Jun 18, 2019 | Updated: 10:07 AM EDT

Implantable Device To Reanimate Paralyzed Limbs Under Development

Dec 30, 2015 10:48 PM EST

Regaining Control
(Photo : Reuters) A research team led by University of Washington is set to develop an implantable device to help paralysis-stricken people to regain their body controls.

The Center for Sensorimotor Neural Engineering (CSNE) is working on an implantable device that can send signals between regions of the brain that have been disconnected due to injury. If this technological advancement is fully developed, people who have spinal cord injury, stroke or any injury/condition that cuts off movements of limbs might recover the control of their bodies.

"There's a huge unmet need, especially with an aging population of baby boomers, for developing the next generation of medical devices for helping people with progressive or traumatic neurological conditions such as stroke and spinal cord injury," CSNE director and University of Washington professor of computer science and engineering Rajesh Rao said.

University of Washington is leading this effort, while Massachusetts Institute of Technology, San Diego State University and other partners are contributing to the project. The National Science Foundation (NSF) awarded $16 million for the next four years to support the research on brain plasticity and reanimation of paralyzed body parts. CSNE was already funded by an NSF grant in 2011 with an amount of $18.5 million. This should give a hint that the project is gaining traction as it continues to receive grants from the NSF.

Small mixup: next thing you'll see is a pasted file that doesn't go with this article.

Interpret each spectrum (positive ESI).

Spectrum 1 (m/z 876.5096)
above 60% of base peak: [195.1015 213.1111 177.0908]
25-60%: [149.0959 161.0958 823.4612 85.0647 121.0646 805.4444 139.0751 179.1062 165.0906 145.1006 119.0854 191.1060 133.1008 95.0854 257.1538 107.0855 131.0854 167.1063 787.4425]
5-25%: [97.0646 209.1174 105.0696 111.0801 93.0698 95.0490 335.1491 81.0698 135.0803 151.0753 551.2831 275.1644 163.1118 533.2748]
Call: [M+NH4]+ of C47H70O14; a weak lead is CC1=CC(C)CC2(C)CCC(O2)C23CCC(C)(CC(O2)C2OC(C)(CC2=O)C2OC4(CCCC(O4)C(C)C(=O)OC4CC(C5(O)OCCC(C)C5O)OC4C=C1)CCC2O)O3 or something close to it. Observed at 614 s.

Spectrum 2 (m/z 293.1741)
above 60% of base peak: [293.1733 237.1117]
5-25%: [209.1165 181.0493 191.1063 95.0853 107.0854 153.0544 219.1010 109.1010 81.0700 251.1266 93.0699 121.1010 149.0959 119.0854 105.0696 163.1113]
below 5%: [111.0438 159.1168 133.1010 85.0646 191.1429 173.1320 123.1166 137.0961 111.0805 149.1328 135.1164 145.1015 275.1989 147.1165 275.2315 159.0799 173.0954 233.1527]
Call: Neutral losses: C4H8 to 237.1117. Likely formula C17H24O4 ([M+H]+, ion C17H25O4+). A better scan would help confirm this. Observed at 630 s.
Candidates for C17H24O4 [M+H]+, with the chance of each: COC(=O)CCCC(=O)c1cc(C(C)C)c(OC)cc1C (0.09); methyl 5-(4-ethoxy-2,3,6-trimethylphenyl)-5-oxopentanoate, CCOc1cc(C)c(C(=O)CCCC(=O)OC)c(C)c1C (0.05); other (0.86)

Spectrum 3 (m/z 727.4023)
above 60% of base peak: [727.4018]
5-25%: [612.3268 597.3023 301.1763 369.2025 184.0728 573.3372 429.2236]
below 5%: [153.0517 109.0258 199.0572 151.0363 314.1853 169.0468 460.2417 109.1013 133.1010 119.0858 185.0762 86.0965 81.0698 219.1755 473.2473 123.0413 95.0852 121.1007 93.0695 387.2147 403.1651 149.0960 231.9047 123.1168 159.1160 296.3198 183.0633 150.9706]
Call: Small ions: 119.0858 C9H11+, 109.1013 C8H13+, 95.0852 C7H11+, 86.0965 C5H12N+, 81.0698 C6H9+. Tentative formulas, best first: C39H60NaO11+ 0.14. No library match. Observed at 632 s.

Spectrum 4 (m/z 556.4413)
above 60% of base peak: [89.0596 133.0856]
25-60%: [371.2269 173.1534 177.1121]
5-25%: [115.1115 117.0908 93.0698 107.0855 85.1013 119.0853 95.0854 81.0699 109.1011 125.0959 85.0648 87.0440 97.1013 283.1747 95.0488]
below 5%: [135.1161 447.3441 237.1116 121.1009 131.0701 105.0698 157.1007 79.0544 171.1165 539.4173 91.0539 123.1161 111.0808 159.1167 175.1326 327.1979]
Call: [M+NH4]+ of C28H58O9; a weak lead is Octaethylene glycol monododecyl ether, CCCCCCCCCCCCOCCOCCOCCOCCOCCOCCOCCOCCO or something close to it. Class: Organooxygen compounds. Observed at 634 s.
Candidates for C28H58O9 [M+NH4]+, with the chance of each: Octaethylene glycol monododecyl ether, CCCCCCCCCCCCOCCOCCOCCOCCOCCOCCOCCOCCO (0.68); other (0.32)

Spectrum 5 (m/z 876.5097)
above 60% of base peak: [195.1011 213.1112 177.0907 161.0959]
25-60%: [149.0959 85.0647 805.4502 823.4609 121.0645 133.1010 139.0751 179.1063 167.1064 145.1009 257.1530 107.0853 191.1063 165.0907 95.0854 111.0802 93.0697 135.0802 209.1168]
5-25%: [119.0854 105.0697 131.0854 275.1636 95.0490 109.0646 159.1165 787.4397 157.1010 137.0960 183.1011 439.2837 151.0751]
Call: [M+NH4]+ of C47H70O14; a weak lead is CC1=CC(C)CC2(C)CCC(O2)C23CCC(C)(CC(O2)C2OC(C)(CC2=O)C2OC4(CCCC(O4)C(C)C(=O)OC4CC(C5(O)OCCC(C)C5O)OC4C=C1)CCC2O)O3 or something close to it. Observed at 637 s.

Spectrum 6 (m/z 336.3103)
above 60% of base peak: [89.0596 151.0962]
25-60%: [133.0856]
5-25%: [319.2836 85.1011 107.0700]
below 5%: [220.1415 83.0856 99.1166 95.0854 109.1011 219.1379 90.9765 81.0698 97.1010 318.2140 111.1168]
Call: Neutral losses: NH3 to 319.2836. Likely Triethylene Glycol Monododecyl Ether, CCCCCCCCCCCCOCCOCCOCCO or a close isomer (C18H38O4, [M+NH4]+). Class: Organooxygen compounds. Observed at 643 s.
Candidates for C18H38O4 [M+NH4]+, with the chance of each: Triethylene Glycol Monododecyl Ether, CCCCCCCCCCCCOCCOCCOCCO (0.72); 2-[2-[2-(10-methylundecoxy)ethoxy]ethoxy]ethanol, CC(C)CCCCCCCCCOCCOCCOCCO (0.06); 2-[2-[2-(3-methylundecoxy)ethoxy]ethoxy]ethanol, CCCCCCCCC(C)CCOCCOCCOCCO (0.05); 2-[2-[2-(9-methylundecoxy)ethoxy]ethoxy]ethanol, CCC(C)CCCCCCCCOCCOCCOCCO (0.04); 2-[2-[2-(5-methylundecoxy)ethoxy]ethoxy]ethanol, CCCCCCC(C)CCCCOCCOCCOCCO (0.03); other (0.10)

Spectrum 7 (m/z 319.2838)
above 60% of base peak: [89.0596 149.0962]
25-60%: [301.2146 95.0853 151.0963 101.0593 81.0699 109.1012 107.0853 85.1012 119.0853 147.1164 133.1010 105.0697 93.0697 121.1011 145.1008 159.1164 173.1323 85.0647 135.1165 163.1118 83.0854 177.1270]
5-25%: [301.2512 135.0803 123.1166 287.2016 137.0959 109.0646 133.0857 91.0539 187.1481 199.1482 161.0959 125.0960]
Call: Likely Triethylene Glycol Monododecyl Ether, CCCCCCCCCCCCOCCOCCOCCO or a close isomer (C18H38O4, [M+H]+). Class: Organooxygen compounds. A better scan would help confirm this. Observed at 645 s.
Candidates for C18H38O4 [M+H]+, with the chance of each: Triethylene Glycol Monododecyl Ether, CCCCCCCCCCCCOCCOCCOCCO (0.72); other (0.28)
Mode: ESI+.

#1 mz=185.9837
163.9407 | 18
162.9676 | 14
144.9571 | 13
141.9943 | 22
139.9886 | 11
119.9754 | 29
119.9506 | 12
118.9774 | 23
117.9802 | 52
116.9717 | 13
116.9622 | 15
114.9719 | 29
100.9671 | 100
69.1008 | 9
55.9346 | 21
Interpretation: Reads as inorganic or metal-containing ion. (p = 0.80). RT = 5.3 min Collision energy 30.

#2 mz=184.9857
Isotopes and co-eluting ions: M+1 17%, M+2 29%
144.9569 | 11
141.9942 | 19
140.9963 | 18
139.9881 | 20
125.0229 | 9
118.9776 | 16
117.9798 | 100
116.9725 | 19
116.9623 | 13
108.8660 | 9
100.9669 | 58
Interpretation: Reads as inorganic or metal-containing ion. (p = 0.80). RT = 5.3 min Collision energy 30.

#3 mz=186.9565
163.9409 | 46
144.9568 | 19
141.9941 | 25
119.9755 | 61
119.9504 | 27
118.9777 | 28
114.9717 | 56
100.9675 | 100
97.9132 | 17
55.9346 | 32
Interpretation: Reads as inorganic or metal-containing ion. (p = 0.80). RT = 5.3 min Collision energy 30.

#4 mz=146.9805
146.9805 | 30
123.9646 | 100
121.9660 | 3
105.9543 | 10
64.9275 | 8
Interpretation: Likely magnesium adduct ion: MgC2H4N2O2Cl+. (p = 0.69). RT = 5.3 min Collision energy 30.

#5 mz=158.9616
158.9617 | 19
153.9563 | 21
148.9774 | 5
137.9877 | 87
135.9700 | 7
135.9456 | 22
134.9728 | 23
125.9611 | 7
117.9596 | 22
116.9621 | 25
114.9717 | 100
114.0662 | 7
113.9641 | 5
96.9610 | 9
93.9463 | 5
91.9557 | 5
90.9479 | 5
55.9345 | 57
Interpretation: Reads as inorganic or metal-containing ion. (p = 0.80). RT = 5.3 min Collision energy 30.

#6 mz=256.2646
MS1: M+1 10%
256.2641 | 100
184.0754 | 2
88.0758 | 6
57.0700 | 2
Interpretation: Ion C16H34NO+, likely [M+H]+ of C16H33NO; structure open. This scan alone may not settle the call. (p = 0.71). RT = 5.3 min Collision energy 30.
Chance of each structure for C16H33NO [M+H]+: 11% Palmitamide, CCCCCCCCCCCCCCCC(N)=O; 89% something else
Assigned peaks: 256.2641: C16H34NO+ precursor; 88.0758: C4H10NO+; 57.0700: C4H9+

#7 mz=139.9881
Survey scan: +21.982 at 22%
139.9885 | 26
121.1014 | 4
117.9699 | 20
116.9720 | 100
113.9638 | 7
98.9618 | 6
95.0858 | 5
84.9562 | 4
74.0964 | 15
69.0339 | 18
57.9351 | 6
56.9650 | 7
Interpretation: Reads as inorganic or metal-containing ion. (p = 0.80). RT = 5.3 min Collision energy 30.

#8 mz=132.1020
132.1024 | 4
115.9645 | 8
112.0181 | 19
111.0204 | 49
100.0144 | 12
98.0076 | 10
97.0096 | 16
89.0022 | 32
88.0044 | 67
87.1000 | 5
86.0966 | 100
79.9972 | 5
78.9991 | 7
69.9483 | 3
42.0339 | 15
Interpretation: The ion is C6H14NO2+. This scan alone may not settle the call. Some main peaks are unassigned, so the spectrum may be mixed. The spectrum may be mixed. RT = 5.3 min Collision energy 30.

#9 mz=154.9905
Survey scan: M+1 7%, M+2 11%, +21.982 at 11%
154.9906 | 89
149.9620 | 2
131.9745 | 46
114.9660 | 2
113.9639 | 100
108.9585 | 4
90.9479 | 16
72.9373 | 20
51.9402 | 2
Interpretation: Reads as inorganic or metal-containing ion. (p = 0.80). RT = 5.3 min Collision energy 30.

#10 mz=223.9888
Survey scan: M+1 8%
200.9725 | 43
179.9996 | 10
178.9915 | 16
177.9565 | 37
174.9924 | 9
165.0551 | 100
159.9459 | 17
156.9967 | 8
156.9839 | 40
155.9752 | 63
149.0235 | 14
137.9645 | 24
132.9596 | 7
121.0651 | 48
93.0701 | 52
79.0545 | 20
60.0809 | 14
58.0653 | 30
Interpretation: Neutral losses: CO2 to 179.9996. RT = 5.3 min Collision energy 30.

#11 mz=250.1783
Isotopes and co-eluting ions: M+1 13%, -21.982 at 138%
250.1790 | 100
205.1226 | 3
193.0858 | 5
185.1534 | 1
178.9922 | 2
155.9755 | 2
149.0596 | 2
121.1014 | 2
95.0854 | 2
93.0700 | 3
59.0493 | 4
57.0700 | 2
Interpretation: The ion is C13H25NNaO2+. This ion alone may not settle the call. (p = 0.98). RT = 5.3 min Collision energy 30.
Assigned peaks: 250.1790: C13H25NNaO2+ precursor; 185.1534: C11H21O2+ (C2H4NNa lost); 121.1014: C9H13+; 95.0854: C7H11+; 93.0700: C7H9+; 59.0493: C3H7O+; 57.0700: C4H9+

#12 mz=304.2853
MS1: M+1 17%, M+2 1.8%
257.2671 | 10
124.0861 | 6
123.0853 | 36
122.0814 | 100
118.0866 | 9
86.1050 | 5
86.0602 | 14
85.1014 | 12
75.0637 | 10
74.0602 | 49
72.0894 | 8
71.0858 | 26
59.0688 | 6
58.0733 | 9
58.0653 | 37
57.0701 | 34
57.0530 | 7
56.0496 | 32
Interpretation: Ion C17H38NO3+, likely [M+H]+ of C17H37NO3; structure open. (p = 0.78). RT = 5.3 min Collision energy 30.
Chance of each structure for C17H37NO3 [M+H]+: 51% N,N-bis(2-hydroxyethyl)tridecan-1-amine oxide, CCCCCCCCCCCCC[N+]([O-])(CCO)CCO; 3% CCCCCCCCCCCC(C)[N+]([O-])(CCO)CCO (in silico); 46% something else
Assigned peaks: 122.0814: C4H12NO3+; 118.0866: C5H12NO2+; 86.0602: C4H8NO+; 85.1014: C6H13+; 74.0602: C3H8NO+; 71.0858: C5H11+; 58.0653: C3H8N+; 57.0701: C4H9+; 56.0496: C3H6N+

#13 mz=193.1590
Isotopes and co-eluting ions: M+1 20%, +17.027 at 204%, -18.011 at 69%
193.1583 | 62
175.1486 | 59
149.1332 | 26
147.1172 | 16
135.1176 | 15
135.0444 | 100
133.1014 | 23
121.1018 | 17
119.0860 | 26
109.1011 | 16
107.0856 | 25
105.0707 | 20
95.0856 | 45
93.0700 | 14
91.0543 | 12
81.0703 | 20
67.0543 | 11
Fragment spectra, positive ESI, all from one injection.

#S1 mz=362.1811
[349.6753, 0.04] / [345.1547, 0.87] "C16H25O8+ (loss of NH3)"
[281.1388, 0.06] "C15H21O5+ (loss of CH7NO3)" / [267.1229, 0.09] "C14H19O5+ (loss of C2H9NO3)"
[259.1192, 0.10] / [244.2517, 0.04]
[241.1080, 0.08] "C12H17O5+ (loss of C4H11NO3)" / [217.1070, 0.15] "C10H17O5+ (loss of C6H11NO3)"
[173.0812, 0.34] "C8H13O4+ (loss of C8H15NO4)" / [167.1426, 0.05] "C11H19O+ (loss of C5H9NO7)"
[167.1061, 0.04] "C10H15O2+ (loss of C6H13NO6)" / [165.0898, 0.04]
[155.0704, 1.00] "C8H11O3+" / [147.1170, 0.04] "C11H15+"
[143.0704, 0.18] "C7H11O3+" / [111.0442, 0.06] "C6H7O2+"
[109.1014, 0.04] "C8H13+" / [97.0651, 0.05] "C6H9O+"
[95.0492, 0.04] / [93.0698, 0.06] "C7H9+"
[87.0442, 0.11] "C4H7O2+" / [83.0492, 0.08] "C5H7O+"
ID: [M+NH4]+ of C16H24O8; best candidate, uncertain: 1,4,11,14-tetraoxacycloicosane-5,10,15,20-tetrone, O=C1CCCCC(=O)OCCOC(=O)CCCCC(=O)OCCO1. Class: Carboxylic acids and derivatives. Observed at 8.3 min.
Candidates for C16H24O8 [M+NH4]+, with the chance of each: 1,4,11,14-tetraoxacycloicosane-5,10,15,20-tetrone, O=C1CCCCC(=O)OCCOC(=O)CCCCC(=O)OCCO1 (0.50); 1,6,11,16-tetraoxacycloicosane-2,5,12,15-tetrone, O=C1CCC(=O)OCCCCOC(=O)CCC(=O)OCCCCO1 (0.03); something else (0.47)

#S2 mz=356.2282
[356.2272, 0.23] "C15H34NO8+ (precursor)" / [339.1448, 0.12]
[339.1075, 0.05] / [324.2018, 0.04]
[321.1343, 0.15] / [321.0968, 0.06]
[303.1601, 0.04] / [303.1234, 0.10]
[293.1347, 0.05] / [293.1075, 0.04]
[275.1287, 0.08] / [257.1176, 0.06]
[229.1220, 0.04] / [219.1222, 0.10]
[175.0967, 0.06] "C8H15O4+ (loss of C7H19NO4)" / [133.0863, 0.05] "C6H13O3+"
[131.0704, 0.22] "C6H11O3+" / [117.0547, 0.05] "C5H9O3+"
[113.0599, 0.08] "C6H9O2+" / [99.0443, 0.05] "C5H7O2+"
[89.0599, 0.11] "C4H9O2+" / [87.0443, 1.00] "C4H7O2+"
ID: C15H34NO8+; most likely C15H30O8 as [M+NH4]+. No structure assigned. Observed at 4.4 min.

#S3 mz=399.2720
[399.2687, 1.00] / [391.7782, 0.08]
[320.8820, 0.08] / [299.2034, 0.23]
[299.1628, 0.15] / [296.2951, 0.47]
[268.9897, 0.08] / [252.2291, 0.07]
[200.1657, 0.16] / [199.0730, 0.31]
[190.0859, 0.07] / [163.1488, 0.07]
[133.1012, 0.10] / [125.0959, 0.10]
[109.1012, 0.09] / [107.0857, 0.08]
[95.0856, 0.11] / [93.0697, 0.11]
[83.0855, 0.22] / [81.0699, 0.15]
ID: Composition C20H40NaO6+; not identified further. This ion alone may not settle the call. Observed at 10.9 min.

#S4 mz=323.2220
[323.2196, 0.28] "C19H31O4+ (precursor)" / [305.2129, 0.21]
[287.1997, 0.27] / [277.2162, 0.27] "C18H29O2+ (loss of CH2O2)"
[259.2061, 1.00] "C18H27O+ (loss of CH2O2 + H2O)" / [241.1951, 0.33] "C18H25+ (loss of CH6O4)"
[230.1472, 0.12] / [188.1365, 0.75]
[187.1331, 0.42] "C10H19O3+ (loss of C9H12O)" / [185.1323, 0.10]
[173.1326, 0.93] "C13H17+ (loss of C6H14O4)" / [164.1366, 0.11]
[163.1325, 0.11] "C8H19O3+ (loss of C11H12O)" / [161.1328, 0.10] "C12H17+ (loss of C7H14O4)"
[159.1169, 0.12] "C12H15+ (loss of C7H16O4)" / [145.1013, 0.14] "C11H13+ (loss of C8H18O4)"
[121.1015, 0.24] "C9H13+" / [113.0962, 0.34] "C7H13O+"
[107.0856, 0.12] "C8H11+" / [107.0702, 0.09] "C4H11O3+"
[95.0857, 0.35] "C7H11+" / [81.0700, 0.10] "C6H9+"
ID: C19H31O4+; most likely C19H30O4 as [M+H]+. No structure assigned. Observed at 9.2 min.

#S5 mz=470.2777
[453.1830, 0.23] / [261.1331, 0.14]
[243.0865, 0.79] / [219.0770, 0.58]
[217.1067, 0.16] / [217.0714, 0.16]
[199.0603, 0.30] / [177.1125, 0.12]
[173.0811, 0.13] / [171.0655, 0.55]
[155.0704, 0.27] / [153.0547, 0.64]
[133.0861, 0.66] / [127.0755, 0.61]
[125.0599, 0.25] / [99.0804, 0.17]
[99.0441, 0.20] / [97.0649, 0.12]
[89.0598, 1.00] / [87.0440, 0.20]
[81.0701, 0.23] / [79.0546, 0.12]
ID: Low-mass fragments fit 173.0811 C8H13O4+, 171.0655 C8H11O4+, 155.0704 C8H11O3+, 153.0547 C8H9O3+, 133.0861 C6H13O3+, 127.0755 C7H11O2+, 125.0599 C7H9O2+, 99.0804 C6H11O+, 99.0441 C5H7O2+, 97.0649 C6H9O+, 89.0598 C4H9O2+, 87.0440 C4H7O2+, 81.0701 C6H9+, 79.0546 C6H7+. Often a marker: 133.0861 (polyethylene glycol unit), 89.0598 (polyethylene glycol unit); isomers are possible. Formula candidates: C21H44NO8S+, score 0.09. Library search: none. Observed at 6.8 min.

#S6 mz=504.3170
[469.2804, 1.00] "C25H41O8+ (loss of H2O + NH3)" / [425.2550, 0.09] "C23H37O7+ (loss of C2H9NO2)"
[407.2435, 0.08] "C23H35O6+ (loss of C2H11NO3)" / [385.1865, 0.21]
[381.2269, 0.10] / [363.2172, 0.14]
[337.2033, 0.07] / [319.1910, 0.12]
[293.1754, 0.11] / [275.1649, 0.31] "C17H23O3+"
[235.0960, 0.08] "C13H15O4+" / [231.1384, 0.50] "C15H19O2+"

The current goal is to achieve a proof-of-concept demo in human subjects within the next five years. This should lay some groundwork for clinical devices as approved by the Food and Drug Administration.

The device is supposed to be a "bi-directional" implantable device that picks up signals from the brain and sends the information to the other parts of the nervous system. The dives can record and decode electrical signals generated by the brain when a person forms an intention. The device is also wireless in transmission of information.

"Our implantable devices aim to bridge such lost connections by decoding brain signals and stimulating the appropriate part of the spinal cord to enable the person to move again," he added.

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